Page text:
Price-cap regulation in the English and Welsh water industry: a proposal for measuring productivity performance
journal contributionposted on 2016-07-11, 12:04 authored by Alexandros Maziotis, David SaalDavid Saal, Emmanuel Thanassoulis, Maria Molinos-Senante
Privately owned water utilities typically operate under a regulated monopoly regime. Price-cap regulation has been introduced as a means to enhance efficiency and innovation. The main objective of this paper is to propose a methodology for measuring productivity change across companies and over time when the sample size is limited. An empirical application is developed for the UK water and sewerage companies (WaSCs) for the period 1991-2008. A panel index approach is applied to decompose and derive unit-specific productivity growth as a function of the productivity growth achieved by benchmark firms, and the catch-up to the benchmark firm achieved by less productive firms. The results indicated that significant gains in productivity occurred after 2000, when the regulator set tighter reviews. However, the average WaSC still must improve towards the benchmarking firm by 2.69% over a period of five years to achieve comparable performance. This study is relevant to regulators who are interested in developing comparative performance measurement when the number of water companies that can be evaluated is limited. Moreover, setting an appropriate X factor is essential to improve the efficiency of water companies and this study helps to achieve this challenge.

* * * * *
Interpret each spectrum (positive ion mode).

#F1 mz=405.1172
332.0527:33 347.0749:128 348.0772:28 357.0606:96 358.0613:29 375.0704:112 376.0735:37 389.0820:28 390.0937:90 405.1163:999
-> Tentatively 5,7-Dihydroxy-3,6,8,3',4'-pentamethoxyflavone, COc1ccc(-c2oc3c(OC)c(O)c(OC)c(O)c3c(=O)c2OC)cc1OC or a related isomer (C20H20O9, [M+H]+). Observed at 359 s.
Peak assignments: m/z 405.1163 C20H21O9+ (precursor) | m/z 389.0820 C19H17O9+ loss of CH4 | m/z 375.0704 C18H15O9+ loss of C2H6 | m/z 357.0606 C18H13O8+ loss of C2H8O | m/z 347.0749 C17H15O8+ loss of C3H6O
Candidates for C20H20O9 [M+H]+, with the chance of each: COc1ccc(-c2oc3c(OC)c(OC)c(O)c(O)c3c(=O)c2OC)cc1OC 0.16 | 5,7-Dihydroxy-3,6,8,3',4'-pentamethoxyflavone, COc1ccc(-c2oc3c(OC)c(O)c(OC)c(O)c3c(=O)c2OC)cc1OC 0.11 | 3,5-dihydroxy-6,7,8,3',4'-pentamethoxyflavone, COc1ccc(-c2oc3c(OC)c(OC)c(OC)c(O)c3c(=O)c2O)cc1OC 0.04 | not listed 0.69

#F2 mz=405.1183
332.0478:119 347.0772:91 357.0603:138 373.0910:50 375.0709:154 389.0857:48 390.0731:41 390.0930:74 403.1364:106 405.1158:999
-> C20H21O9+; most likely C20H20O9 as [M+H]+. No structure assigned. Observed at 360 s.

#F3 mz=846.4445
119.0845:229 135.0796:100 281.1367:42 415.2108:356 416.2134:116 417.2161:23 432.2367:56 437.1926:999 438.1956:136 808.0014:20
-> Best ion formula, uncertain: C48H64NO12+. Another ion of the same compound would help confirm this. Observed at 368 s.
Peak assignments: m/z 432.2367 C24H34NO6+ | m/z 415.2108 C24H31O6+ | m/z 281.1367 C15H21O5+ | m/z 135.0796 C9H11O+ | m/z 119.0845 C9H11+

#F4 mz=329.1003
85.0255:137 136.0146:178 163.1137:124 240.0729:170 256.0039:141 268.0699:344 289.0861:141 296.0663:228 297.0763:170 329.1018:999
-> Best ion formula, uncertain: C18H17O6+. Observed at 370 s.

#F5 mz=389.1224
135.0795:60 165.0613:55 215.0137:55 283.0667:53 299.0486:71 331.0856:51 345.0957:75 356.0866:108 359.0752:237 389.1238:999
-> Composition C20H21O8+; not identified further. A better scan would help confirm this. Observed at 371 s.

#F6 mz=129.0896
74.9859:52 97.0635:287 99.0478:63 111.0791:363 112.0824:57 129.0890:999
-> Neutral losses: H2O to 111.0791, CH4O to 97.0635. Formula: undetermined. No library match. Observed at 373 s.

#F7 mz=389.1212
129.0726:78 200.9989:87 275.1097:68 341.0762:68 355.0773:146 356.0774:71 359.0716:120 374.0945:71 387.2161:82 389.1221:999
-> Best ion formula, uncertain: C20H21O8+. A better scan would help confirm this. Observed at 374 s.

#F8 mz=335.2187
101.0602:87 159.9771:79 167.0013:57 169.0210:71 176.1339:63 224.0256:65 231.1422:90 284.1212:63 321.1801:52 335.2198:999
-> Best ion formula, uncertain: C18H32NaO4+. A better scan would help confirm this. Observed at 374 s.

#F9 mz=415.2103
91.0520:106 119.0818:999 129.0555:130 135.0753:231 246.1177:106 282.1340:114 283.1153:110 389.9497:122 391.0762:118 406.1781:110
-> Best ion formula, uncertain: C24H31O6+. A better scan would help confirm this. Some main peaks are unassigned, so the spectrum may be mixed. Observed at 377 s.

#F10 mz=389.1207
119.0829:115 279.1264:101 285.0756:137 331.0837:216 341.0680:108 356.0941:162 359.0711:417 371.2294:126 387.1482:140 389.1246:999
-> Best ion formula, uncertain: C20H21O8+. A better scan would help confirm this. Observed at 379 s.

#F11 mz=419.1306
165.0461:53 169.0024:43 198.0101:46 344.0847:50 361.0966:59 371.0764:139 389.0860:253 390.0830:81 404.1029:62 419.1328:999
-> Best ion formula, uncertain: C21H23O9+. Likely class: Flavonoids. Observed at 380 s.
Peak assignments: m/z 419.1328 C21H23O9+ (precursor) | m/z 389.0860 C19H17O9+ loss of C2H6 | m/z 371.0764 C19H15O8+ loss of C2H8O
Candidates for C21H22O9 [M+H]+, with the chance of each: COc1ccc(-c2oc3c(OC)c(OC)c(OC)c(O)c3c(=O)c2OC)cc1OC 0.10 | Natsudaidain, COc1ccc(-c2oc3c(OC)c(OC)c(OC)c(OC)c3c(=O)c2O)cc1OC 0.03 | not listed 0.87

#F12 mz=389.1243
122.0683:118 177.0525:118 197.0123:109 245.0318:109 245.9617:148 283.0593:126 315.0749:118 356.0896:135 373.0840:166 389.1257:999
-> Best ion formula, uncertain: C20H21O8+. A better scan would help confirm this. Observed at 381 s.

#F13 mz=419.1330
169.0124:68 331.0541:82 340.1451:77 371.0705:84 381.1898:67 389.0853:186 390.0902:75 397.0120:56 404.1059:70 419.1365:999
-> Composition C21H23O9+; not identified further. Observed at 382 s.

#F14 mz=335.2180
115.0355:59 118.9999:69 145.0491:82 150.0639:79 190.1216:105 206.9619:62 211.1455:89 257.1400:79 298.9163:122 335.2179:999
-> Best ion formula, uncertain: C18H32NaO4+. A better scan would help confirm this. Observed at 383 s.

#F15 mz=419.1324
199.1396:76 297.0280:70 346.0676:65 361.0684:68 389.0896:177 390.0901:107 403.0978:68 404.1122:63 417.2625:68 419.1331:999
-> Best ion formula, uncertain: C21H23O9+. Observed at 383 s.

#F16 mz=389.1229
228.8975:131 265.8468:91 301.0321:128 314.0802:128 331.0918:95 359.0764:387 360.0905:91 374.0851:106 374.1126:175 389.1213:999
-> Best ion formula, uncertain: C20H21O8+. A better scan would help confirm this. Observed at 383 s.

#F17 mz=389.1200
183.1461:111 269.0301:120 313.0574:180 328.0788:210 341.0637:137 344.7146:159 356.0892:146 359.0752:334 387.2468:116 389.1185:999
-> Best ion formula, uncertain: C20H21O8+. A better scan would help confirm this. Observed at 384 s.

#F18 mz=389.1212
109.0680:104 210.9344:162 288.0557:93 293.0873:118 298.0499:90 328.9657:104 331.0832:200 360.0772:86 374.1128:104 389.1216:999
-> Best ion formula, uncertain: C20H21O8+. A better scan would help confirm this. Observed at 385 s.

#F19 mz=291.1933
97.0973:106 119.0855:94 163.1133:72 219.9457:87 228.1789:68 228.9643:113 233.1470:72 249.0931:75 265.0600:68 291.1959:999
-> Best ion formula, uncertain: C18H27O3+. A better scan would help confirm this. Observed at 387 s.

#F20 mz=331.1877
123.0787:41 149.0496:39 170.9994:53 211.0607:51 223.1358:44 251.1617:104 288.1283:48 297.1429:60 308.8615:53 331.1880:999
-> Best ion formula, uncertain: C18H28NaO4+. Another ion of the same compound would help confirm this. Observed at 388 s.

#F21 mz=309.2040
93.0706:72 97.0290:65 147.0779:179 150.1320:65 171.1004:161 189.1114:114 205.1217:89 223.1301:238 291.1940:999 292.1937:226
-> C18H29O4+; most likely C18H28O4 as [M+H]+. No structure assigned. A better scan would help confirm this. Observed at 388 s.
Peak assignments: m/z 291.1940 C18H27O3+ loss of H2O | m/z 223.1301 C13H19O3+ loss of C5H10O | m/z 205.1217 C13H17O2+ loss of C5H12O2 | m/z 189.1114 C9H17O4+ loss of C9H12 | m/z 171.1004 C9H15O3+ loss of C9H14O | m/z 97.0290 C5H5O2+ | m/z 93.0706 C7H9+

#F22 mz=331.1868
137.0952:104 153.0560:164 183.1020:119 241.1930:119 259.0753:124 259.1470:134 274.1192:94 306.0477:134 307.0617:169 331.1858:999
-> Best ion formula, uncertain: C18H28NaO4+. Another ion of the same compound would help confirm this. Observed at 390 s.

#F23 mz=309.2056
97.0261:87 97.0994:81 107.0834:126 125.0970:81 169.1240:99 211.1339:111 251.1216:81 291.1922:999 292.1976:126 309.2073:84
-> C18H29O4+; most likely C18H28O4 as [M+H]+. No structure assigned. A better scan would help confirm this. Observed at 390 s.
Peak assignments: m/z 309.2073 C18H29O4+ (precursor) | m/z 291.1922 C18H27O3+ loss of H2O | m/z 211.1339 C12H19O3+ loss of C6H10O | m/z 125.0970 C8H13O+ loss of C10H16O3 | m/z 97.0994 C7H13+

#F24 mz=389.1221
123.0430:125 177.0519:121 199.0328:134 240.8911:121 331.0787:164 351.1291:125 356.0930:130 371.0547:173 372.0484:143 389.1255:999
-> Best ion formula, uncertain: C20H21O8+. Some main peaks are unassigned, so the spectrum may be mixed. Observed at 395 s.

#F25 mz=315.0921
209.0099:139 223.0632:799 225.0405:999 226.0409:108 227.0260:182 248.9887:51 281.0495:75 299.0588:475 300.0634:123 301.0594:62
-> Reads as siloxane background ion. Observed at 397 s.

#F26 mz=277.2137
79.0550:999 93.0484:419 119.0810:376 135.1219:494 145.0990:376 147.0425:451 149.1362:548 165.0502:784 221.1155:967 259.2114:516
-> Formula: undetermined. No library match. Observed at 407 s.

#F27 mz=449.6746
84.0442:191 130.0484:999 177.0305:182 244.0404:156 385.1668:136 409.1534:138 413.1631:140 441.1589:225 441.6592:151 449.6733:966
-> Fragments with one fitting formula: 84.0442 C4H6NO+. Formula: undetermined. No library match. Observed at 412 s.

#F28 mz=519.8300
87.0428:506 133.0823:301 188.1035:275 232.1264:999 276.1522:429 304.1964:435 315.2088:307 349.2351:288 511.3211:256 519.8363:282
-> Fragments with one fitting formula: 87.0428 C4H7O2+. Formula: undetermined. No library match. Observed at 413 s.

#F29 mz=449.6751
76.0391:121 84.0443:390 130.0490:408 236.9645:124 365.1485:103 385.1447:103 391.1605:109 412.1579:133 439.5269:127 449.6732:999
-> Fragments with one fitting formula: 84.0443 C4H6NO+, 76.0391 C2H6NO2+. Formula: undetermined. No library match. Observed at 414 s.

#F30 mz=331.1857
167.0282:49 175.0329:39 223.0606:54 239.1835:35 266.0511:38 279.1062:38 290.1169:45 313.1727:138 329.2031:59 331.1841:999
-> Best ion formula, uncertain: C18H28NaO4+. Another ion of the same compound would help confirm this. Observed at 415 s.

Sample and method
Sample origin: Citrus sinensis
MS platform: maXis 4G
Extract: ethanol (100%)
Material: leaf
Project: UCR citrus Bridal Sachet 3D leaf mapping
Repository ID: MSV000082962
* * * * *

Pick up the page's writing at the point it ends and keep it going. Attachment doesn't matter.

The authors would like to express their gratitude for the support of the Economic and Social Science Research Council as well as the Office of Water Services (Ofwat).
- Business and Economics
Published inUtilities Policy
CitationMAZIOTIS, A. ... et al, 2016. Price-cap regulation in the English and Welsh water industry: a proposal for measuring productivity performance. Utilities Policy, 41, pp.22-30
- AM (Accepted Manuscript)
Publisher statementThis work is made available according to the conditions of the Creative Commons Attribution-NonCommercial-NoDerivatives 4.0 International (CC BY-NC-ND 4.0) licence. Full details of this licence are available at: https://creativecommons.org/licenses/by-nc-nd/4.0/
NotesThis article was published in the journal, Utilities Policy [© Elsevier Ltd.] and the definitive version is available at: http://dx.doi.org/10.1016/j.jup.2016.04.002